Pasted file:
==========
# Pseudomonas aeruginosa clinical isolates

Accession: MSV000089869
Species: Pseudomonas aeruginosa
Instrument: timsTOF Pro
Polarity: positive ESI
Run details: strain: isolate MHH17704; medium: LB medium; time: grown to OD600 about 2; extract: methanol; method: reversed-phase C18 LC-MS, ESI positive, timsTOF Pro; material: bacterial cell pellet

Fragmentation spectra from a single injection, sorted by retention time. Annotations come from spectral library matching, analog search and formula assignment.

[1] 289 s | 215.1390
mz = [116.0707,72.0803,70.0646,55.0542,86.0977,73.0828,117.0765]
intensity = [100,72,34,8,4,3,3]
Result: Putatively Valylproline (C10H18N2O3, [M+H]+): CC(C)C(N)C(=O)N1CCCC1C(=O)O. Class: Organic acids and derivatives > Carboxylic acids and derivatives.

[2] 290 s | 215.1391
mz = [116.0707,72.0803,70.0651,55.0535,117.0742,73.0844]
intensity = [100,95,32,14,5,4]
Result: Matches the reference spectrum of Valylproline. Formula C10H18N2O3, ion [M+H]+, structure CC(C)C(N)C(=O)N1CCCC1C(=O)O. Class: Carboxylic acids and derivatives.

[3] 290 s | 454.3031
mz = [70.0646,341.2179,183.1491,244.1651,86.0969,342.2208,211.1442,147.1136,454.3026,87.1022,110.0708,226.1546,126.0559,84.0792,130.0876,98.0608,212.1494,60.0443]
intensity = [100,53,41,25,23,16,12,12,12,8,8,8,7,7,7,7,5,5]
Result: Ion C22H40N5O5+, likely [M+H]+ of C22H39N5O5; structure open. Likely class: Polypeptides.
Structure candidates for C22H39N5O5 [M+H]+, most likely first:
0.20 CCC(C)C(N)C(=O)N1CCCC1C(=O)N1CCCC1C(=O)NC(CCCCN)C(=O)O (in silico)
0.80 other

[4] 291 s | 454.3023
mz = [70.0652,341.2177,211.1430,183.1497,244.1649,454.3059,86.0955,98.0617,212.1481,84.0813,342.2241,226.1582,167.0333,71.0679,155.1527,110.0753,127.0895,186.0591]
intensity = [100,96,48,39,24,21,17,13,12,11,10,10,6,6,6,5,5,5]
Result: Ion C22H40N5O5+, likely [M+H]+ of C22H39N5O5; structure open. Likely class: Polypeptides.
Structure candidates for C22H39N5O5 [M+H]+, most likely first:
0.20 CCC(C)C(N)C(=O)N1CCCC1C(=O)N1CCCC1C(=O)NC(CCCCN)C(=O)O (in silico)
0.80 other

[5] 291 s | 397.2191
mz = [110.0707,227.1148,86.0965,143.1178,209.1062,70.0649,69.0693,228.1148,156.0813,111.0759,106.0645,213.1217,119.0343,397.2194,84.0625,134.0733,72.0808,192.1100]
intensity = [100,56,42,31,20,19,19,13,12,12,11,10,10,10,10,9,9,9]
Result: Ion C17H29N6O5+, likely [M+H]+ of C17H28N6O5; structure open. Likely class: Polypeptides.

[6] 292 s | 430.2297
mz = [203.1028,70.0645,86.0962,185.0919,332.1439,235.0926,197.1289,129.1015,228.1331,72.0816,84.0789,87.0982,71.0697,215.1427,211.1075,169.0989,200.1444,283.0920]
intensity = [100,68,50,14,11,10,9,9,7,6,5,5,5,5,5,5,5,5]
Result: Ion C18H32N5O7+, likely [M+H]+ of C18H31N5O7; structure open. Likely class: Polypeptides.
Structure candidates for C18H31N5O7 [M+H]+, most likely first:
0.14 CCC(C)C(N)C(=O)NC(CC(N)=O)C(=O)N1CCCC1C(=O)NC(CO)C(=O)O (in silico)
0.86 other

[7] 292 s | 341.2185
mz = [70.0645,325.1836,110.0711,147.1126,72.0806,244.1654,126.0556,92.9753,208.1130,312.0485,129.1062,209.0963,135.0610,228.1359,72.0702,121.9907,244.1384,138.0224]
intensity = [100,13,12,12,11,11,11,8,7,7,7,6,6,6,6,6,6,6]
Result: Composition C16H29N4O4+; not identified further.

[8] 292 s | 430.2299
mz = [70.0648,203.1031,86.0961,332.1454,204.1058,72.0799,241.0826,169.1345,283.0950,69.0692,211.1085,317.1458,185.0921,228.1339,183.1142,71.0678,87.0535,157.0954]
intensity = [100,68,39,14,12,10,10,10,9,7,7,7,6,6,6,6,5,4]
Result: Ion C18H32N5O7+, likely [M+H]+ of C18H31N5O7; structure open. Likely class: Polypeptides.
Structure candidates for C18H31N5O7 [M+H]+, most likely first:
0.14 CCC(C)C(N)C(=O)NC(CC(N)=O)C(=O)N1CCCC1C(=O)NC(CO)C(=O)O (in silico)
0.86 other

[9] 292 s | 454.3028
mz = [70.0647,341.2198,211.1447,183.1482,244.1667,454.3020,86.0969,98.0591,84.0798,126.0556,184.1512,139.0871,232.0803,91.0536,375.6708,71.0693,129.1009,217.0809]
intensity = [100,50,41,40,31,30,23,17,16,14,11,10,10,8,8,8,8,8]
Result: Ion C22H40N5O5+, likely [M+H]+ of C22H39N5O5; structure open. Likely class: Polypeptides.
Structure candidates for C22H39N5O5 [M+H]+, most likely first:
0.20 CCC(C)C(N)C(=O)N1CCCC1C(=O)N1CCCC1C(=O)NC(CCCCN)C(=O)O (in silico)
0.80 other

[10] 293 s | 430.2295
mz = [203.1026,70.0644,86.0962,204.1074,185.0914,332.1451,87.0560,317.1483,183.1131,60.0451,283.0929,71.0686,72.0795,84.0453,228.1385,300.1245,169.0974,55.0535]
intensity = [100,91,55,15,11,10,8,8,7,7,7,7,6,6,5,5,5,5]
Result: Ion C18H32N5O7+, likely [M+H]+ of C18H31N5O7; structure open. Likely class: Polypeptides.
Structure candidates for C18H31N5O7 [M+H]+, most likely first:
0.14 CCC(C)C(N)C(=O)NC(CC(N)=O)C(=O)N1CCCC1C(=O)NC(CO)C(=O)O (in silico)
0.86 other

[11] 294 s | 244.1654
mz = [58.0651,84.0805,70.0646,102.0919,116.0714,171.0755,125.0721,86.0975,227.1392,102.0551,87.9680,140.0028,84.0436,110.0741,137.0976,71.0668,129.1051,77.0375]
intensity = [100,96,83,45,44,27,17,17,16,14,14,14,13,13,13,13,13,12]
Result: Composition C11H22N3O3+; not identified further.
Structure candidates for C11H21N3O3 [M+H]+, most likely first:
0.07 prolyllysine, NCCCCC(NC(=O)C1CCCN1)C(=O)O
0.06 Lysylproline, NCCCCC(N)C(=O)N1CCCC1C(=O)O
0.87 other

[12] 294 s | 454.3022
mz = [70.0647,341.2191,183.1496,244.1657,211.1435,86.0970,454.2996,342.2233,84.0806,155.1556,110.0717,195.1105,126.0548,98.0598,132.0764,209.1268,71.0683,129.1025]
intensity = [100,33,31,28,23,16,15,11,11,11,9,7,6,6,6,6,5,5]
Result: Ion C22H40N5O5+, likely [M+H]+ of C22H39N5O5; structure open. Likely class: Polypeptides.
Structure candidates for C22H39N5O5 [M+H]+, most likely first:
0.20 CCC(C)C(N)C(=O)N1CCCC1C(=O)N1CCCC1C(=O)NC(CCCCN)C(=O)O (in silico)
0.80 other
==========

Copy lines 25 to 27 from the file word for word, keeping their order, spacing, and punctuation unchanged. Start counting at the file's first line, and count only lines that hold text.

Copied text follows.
intensity = [100,96,48,39,24,21,17,13,12,11,10,10,6,6,6,5,5,5]
Result: Ion C22H40N5O5+, likely [M+H]+ of C22H39N5O5; structure open. Likely class: Polypeptides.
Structure candidates for C22H39N5O5 [M+H]+, most likely first: